Minor changes to farm drains will be easier with Drainage Act changes


It will be easier for Ontario farmers to make minor changes to drains on their property.

The Drainage Act regulates every farm drain in Ontario

The act is one of the oldest pieces of legislation in Ontario. It first passed in 1859 and has only been updated once, in 1975.

Over the past year, the Ontario Ministry of Agriculture, Food and Rural Affairs has been considering changes. They were passed in June.

Tim Brook, OMAFRA’s Drainage Program Coordinator, says the big change will be for farmers looking to make changes to a drain on their property. Until now, even the smallest changes went through a 180 day process. Brook says it can now move ahead more quickly for projects “on one property, only benefiting one farmer, and it won’t affect other properties in a negative way.”

“So, an example of that might be, where a farmer purchases a larger combine or something. And the existing road access crossing over the drain or from field to field is not wide enough to safely accommodate this larger piece of equipment. And so rather than going through the previous, larger improvement process, this minor improvement process is a more timely and cost effective way for these sort of one property specific projects or requirements,” says Brook.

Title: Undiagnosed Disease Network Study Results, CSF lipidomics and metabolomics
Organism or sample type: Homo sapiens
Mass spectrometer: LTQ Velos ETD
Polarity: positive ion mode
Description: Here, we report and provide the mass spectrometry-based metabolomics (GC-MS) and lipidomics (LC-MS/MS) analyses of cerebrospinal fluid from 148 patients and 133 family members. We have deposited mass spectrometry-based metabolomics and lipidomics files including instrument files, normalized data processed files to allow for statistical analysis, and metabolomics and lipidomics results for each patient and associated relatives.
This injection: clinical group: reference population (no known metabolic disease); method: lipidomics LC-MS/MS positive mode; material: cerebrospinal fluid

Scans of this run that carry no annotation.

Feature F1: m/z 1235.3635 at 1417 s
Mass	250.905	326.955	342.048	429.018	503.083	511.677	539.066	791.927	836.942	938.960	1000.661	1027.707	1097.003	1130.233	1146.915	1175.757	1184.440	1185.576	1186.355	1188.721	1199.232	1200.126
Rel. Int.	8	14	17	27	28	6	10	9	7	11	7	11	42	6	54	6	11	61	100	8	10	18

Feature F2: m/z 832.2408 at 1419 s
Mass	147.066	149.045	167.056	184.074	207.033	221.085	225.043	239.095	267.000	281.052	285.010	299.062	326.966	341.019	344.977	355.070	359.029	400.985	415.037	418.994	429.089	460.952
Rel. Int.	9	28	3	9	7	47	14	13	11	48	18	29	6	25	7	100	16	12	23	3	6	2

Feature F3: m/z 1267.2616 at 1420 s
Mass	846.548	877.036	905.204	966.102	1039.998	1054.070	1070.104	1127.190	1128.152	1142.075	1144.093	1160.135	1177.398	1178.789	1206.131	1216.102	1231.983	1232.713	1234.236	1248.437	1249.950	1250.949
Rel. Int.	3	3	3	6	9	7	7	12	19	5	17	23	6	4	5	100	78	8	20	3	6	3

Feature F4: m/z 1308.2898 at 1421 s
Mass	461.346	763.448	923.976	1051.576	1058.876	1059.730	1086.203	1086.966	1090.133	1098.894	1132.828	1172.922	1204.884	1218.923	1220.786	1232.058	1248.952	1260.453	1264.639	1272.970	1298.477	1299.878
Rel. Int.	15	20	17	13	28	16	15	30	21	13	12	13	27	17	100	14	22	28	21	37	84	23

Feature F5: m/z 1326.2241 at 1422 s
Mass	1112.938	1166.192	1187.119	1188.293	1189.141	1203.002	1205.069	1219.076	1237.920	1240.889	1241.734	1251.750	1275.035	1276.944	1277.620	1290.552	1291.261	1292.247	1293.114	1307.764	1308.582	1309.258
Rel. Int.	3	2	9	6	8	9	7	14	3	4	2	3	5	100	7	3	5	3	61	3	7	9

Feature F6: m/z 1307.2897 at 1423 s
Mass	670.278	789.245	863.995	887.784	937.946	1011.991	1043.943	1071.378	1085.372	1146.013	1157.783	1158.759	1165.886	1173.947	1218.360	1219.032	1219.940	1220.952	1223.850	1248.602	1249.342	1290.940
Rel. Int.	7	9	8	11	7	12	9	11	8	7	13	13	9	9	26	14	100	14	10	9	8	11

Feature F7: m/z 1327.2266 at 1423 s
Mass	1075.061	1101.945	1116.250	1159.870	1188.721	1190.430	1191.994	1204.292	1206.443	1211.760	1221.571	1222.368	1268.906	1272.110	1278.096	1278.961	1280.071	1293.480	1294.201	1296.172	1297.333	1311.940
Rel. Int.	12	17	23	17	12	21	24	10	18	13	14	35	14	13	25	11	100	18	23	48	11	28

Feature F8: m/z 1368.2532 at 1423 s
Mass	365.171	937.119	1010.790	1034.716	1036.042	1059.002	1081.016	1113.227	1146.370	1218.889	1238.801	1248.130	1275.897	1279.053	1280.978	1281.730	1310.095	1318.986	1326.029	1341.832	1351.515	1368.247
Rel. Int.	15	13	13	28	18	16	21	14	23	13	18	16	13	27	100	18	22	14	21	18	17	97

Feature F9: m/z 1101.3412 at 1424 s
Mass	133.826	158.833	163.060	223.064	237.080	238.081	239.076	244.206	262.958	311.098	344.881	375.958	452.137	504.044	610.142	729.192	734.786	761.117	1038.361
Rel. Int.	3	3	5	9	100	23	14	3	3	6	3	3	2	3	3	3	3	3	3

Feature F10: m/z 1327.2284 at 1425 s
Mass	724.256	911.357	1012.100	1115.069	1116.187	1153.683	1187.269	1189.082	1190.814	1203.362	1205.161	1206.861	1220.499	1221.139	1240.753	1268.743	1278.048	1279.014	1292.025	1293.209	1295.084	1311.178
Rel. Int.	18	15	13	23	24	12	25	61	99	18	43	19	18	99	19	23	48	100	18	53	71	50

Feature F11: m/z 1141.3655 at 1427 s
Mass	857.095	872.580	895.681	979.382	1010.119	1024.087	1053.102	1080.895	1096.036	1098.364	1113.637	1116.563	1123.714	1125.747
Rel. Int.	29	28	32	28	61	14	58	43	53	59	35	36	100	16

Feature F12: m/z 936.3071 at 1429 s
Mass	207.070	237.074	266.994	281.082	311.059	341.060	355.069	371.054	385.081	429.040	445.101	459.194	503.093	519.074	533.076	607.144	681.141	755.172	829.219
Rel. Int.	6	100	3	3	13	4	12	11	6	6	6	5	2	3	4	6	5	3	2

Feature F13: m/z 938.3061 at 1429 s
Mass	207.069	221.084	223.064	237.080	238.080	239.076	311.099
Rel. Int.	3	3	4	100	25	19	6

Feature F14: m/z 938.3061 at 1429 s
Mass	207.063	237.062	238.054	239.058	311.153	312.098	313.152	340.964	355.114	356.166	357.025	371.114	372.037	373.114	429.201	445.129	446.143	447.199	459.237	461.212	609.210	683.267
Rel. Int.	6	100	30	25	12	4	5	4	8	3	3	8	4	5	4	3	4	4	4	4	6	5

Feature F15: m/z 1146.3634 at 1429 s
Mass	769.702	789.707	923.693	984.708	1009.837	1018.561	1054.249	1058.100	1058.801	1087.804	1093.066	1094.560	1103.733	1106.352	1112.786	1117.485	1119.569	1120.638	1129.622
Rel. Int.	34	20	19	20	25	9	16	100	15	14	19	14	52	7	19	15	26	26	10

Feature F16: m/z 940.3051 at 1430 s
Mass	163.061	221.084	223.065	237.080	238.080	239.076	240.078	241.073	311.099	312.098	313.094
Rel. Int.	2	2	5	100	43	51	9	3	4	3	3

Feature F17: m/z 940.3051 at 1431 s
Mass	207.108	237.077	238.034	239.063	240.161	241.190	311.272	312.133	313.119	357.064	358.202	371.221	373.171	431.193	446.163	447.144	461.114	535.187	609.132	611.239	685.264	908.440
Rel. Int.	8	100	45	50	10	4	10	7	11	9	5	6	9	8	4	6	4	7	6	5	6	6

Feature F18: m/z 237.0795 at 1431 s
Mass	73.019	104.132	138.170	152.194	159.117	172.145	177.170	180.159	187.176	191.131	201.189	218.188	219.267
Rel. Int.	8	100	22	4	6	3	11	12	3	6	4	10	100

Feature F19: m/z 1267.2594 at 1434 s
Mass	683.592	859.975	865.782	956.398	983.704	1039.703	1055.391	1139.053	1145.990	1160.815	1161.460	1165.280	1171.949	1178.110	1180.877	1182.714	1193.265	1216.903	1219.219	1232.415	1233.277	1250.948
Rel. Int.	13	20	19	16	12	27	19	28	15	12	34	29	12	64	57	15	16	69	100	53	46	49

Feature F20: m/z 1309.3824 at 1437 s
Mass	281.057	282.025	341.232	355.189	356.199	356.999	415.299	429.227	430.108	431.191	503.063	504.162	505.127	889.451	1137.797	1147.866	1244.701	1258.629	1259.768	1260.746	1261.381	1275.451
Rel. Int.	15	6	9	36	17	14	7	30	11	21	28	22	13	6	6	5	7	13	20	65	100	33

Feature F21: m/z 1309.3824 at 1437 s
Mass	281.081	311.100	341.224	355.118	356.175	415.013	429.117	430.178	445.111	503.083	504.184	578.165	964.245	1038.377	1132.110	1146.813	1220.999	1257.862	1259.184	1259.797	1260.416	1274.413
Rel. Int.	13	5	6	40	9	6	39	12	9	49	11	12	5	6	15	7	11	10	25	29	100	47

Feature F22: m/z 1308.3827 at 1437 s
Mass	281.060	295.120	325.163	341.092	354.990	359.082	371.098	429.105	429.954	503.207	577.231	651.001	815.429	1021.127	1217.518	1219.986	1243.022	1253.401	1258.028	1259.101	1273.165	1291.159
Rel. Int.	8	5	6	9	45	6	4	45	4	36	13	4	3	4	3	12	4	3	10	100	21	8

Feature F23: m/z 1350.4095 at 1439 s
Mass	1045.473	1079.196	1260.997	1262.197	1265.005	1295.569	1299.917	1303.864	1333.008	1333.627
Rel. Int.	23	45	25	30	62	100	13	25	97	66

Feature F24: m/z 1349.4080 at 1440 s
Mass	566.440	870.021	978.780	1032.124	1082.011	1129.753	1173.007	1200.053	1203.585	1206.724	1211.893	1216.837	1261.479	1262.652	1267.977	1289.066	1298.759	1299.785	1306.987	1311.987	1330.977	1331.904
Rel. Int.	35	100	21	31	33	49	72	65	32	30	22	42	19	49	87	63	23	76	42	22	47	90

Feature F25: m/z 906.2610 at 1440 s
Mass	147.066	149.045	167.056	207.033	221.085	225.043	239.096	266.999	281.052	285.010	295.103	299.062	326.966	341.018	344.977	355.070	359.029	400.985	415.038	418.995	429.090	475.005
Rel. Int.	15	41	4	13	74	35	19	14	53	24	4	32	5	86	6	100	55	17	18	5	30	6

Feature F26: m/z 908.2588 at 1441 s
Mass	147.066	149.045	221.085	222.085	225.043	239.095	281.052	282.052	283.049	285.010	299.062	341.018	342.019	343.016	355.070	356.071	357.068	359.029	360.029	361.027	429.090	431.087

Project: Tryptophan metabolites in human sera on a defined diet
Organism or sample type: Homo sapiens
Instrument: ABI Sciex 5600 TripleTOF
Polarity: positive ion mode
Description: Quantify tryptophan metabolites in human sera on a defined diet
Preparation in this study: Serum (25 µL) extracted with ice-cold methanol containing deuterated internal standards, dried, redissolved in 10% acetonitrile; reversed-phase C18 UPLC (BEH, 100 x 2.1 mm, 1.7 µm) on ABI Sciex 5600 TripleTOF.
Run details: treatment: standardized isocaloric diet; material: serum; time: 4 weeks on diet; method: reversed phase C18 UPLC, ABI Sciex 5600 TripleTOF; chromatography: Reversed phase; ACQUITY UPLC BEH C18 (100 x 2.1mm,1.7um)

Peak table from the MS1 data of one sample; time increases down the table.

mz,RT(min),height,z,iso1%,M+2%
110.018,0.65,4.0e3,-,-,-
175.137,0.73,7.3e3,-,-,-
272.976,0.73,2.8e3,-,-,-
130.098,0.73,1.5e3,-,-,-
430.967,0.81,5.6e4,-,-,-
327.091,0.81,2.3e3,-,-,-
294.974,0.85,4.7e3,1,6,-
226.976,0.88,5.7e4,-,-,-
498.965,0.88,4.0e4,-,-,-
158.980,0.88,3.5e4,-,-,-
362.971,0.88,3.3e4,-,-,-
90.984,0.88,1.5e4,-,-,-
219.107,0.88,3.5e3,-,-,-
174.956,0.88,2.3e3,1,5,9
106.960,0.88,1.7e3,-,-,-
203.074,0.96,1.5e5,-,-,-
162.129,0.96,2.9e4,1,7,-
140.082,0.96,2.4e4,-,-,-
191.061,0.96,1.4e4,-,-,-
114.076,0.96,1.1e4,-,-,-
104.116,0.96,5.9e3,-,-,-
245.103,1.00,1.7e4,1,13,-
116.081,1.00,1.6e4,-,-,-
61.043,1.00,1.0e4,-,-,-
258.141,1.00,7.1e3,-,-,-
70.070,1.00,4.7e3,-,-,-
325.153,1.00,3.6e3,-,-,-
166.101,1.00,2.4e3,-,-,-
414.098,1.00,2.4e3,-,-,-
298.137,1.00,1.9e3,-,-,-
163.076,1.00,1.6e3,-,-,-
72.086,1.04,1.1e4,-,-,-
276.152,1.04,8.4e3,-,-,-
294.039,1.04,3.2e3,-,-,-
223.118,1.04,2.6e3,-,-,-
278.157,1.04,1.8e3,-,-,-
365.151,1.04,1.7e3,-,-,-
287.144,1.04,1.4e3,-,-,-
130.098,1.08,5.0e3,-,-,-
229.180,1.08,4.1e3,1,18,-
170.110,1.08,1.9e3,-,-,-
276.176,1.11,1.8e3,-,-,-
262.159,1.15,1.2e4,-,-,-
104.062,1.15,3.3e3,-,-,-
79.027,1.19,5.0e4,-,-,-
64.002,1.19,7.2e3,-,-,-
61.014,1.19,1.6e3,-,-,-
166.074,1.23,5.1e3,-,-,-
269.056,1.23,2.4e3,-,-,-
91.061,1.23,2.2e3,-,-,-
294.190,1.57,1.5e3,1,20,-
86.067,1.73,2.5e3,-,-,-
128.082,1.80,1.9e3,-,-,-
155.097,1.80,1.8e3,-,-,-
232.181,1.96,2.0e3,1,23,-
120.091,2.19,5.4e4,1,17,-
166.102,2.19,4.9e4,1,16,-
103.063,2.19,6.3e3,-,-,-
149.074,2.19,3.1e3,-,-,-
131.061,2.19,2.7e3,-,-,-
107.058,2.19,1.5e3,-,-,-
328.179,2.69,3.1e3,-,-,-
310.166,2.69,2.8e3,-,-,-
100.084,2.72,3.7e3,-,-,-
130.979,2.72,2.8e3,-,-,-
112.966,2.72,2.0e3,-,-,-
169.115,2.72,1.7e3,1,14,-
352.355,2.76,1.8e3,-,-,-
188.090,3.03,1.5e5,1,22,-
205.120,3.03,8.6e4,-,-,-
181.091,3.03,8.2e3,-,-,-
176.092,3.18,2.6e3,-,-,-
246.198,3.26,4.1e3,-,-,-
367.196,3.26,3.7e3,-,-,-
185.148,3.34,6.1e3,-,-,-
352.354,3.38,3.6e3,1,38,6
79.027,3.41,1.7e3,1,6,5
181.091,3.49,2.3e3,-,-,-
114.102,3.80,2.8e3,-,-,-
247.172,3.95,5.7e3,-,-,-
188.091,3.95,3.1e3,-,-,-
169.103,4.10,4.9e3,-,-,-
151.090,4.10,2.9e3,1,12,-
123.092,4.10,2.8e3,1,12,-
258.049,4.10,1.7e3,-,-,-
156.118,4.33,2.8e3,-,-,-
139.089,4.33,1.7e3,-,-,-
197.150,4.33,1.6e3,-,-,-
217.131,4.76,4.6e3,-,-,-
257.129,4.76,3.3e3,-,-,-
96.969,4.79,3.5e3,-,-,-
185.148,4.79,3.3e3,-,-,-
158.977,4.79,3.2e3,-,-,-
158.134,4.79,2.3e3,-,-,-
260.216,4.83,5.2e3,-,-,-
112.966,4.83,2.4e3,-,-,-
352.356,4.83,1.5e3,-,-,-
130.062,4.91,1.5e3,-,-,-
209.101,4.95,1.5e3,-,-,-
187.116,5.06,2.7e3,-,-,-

The farmer would simply download a form from OMFRA’s website, explain the project and the municipality could approve it if it fits the minor project guidelines.

There will also be some changes to larger projects which affect multiple farmers.
Brook says in the old process, completing a major drain project with multiple farms affected could take a year or two. The changes passed in June give a 180 day requirement “from the time the engineer is appointed to getting that report and that design into council.”

Brook adds the new regulations will make it easier for the contractors to make changes when necessary. They’ll be able to add 33 per cent more to the cost of the project without returning to council for approval. Brook says while that’s a lot of extra cash, it’s in line with other parts of the act which give 33 per cent as a benchmark for seeking council approval for cost overruns.

“Now it says you have to hold a special meeting to make sure everyone is on board with that extra (33 per cent) cost…So if you’re 10 or 20 per cent more, it’s in that range where really the municipality can move forward.”

The landowners foot the entire bill for the drains, although municipalities have the option to spread that payment – which can be tens of thousands of dollars per landowner – over a number of years.

The province hopes the changes will move work forward more quickly. About $100 million a year is invested privately in drain works in Ontario.